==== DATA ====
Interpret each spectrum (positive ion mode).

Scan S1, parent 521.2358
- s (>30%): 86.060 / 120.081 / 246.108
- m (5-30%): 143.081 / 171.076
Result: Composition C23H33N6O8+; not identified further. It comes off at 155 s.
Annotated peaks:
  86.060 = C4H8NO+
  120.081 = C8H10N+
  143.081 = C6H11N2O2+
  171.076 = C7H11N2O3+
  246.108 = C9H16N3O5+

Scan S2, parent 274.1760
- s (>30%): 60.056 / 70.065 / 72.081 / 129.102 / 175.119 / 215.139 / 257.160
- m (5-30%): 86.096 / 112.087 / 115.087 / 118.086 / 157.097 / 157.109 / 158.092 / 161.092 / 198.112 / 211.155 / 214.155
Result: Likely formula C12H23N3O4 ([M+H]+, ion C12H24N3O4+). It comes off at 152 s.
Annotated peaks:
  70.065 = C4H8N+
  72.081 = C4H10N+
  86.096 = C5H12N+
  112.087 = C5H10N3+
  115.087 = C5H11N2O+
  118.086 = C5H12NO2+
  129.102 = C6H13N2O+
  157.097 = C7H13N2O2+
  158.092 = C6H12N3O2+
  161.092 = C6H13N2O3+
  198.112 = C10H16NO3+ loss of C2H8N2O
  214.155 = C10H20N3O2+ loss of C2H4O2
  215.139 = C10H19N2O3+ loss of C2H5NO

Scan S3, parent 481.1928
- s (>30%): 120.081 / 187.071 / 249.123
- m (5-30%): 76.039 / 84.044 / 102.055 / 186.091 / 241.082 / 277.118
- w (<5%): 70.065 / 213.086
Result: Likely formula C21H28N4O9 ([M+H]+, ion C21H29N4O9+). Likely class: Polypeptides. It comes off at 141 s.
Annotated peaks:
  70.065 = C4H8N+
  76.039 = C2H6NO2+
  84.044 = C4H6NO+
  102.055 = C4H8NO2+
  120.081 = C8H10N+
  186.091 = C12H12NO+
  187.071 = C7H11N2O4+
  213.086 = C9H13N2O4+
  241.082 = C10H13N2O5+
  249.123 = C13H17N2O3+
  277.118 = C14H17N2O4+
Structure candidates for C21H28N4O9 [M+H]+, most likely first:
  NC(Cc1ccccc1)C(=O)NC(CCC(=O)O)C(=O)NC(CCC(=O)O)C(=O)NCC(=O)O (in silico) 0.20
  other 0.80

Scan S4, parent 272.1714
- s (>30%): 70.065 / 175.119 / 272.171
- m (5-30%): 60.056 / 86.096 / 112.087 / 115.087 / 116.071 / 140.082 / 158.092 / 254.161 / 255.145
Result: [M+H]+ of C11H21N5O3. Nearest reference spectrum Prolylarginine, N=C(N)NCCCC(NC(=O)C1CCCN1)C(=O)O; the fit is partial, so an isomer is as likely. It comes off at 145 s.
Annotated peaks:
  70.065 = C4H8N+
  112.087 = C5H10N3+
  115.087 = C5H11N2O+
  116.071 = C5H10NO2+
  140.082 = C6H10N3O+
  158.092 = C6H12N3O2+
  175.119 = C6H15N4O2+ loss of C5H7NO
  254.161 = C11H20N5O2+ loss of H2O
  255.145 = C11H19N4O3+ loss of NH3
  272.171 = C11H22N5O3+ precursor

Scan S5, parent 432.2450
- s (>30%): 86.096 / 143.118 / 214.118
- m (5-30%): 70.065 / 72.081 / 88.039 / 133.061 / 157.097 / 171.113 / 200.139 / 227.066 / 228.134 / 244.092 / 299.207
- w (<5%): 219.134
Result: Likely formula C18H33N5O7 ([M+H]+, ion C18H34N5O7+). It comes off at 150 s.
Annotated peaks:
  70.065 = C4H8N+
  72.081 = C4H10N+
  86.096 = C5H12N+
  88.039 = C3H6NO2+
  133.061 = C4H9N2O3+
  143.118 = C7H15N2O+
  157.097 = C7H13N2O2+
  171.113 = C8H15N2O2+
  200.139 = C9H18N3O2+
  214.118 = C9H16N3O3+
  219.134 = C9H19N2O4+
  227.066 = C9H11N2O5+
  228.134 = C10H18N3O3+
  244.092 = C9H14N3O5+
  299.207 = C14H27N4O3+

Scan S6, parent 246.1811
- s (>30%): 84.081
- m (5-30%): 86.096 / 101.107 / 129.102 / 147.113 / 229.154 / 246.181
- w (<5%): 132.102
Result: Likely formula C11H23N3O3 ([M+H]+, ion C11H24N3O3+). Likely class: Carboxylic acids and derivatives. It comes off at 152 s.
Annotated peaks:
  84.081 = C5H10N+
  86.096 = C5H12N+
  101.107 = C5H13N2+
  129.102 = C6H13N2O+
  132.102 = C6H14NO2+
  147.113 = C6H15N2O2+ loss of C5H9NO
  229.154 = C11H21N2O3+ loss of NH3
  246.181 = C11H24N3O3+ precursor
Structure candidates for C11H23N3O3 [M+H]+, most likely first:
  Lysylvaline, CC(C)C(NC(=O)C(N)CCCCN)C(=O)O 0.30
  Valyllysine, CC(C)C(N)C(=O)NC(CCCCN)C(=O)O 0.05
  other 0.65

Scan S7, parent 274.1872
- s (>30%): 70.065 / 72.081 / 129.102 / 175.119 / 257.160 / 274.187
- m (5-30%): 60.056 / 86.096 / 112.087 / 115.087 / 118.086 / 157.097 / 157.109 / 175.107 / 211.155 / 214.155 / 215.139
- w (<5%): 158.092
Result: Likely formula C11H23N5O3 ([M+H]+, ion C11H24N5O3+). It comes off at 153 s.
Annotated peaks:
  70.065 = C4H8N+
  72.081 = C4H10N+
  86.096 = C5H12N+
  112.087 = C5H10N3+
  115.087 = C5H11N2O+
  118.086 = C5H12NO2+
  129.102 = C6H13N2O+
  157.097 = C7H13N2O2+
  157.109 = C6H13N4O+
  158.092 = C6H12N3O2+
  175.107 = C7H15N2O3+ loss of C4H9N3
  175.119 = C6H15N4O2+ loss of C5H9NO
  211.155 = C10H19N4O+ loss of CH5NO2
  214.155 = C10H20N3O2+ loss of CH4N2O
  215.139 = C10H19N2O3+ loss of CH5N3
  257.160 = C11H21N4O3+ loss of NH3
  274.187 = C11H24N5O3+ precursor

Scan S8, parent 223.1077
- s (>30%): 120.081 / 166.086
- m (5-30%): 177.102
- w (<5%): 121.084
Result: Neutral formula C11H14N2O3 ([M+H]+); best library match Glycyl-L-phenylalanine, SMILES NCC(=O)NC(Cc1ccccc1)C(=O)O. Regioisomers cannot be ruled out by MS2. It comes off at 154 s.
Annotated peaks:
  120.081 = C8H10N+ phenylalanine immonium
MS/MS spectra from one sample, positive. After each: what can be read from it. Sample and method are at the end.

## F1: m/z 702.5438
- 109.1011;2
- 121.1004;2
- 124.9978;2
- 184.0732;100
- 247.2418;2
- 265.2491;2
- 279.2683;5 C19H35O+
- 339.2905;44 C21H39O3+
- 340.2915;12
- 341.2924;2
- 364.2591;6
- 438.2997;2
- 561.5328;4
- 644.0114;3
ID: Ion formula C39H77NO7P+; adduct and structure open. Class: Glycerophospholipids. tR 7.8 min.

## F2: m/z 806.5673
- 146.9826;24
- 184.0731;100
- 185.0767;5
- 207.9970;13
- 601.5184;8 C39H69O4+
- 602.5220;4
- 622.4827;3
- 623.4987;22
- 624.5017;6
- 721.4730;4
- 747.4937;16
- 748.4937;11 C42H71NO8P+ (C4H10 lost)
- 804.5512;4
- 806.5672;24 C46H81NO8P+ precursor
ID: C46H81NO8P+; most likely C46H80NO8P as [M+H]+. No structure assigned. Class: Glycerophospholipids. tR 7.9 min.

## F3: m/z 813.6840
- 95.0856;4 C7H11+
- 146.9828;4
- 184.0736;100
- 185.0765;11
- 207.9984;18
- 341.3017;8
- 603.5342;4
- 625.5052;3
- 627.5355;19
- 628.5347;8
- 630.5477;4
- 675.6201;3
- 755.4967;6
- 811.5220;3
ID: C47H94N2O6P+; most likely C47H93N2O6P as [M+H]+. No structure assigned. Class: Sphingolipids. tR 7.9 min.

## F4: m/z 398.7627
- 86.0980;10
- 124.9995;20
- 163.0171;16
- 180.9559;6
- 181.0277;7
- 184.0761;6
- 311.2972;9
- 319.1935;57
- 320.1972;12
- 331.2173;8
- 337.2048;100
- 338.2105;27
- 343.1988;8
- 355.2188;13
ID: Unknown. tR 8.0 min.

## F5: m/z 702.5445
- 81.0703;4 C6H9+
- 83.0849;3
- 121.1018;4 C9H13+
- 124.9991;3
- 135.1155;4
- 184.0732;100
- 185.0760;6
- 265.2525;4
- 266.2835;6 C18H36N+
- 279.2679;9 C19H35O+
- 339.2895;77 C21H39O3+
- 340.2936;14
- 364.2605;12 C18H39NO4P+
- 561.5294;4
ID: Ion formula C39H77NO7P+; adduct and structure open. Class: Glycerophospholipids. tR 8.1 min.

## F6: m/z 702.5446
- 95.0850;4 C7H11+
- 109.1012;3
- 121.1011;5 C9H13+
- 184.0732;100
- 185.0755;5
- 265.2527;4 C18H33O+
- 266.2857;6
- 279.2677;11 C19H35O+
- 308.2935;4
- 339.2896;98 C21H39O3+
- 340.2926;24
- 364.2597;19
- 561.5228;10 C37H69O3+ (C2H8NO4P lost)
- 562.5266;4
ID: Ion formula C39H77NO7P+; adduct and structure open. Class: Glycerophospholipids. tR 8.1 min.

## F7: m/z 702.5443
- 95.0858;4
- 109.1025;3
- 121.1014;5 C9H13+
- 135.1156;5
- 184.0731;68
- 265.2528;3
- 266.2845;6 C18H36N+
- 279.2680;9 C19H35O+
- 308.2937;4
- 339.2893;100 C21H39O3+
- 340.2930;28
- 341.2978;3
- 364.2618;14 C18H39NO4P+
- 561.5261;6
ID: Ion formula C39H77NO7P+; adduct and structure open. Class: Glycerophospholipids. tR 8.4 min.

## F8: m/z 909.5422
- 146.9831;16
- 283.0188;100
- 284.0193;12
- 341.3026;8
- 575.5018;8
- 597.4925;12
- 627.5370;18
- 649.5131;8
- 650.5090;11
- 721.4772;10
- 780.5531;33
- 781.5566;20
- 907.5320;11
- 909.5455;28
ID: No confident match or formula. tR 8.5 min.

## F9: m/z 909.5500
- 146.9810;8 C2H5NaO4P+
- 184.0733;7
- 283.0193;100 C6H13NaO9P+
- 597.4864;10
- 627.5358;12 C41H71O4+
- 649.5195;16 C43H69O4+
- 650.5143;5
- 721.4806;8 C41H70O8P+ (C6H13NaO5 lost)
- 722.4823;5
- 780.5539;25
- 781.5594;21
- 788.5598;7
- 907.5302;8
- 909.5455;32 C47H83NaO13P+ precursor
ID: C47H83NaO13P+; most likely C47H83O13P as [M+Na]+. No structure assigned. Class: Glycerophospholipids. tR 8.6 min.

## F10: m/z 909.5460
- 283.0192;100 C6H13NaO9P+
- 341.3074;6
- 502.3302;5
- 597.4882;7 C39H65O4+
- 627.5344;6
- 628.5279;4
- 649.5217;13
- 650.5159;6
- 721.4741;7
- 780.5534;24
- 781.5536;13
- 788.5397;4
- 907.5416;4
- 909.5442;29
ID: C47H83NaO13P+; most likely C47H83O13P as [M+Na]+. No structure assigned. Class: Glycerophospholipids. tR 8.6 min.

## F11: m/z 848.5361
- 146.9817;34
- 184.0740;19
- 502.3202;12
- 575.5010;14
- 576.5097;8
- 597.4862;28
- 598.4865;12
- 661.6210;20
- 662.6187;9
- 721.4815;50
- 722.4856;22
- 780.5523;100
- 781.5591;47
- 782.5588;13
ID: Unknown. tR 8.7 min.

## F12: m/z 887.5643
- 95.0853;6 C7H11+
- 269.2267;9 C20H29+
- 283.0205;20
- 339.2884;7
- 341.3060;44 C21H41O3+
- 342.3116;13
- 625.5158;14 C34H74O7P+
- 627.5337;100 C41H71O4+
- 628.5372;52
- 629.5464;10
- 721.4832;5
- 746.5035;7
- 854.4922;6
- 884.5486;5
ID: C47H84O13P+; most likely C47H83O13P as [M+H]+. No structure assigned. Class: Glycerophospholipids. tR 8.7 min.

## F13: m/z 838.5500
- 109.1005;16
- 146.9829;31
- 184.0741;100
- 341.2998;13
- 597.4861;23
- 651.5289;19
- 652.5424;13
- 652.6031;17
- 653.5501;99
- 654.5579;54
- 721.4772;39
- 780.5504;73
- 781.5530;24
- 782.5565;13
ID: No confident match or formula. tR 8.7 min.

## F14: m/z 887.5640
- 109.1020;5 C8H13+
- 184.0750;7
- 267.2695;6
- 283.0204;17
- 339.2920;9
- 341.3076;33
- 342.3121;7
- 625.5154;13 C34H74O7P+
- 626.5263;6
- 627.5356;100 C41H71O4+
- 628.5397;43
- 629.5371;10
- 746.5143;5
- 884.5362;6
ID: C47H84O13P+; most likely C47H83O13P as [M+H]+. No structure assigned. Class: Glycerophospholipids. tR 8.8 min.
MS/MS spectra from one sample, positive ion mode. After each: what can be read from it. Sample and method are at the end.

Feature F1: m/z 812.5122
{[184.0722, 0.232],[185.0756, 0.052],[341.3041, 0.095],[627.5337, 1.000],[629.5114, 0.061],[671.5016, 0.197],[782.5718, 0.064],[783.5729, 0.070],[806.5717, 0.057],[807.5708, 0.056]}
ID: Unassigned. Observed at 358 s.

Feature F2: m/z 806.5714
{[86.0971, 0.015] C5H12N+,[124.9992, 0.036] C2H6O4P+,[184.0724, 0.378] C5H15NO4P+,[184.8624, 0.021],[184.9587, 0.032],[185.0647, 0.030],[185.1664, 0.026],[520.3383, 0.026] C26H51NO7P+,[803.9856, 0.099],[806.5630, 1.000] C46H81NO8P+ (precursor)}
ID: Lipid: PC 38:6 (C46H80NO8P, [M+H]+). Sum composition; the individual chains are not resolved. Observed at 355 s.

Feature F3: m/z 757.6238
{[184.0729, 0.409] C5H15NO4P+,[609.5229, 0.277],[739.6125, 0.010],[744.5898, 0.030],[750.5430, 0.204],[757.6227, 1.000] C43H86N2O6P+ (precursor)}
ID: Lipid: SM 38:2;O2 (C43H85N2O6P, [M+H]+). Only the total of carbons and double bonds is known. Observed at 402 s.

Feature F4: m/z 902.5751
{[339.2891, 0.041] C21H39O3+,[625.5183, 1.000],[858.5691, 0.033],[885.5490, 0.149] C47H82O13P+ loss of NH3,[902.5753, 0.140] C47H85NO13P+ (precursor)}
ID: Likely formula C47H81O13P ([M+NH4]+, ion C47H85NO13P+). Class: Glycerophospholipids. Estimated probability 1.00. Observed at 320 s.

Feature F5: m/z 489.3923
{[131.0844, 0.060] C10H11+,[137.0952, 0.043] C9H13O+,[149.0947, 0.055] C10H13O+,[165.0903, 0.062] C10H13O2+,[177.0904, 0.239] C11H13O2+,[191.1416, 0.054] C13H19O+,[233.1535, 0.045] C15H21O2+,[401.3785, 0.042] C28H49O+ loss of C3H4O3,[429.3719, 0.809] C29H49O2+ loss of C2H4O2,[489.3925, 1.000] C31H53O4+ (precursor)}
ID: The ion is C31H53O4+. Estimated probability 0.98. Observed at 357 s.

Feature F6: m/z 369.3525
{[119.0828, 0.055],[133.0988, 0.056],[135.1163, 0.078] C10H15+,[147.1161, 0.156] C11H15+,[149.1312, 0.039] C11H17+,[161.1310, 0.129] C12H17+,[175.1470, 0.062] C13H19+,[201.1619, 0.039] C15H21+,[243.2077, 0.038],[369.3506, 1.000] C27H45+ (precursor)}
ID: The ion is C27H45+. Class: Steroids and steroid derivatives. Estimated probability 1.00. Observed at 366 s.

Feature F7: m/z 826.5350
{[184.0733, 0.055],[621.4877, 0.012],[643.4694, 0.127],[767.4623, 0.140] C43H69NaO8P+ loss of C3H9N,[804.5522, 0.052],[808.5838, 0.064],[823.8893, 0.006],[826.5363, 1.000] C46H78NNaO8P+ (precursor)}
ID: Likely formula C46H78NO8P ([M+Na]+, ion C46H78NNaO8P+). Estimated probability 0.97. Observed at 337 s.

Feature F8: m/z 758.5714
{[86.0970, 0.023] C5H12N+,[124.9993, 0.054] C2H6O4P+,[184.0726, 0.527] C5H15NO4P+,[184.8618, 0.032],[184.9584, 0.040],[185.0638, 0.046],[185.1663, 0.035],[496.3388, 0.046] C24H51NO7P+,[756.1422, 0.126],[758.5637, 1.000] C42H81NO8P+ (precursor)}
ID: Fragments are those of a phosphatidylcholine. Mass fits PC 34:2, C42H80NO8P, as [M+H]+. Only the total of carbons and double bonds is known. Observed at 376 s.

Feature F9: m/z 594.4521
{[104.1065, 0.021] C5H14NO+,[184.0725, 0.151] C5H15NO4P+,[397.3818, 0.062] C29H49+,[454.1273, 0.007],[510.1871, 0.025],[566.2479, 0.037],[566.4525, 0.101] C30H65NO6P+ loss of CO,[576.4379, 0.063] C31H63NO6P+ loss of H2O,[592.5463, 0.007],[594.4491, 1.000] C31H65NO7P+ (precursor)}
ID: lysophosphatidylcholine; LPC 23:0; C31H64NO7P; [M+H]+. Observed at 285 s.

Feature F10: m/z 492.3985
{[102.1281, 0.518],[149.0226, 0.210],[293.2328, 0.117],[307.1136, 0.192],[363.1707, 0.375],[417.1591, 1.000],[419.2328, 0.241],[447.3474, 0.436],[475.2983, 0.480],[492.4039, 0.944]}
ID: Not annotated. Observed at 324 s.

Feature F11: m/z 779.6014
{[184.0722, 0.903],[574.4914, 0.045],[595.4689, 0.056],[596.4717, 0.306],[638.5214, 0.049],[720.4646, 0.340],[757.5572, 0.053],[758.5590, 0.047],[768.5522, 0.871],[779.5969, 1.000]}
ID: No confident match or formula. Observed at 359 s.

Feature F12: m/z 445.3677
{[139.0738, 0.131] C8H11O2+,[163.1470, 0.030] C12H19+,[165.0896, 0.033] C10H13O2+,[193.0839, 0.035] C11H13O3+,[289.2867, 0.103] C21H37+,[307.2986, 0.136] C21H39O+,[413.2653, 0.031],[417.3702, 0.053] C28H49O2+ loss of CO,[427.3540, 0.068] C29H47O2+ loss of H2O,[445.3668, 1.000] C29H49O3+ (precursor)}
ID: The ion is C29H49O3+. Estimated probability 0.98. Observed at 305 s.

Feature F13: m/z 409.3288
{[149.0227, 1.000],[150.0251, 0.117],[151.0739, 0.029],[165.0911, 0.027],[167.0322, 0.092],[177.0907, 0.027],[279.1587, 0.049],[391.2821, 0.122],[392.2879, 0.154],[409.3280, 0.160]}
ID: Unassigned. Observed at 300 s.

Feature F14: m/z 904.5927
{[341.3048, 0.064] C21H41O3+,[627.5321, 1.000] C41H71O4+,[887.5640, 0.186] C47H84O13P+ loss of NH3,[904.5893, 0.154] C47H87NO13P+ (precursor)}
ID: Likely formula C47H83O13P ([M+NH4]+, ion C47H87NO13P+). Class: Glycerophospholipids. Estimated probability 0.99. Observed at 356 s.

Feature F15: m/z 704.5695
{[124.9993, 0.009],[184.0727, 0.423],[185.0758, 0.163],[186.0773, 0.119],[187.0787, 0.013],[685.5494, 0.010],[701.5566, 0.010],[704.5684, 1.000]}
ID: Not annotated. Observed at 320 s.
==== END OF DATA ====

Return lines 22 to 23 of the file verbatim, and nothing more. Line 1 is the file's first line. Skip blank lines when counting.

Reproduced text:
  118.086 = C5H12NO2+
  129.102 = C6H13N2O+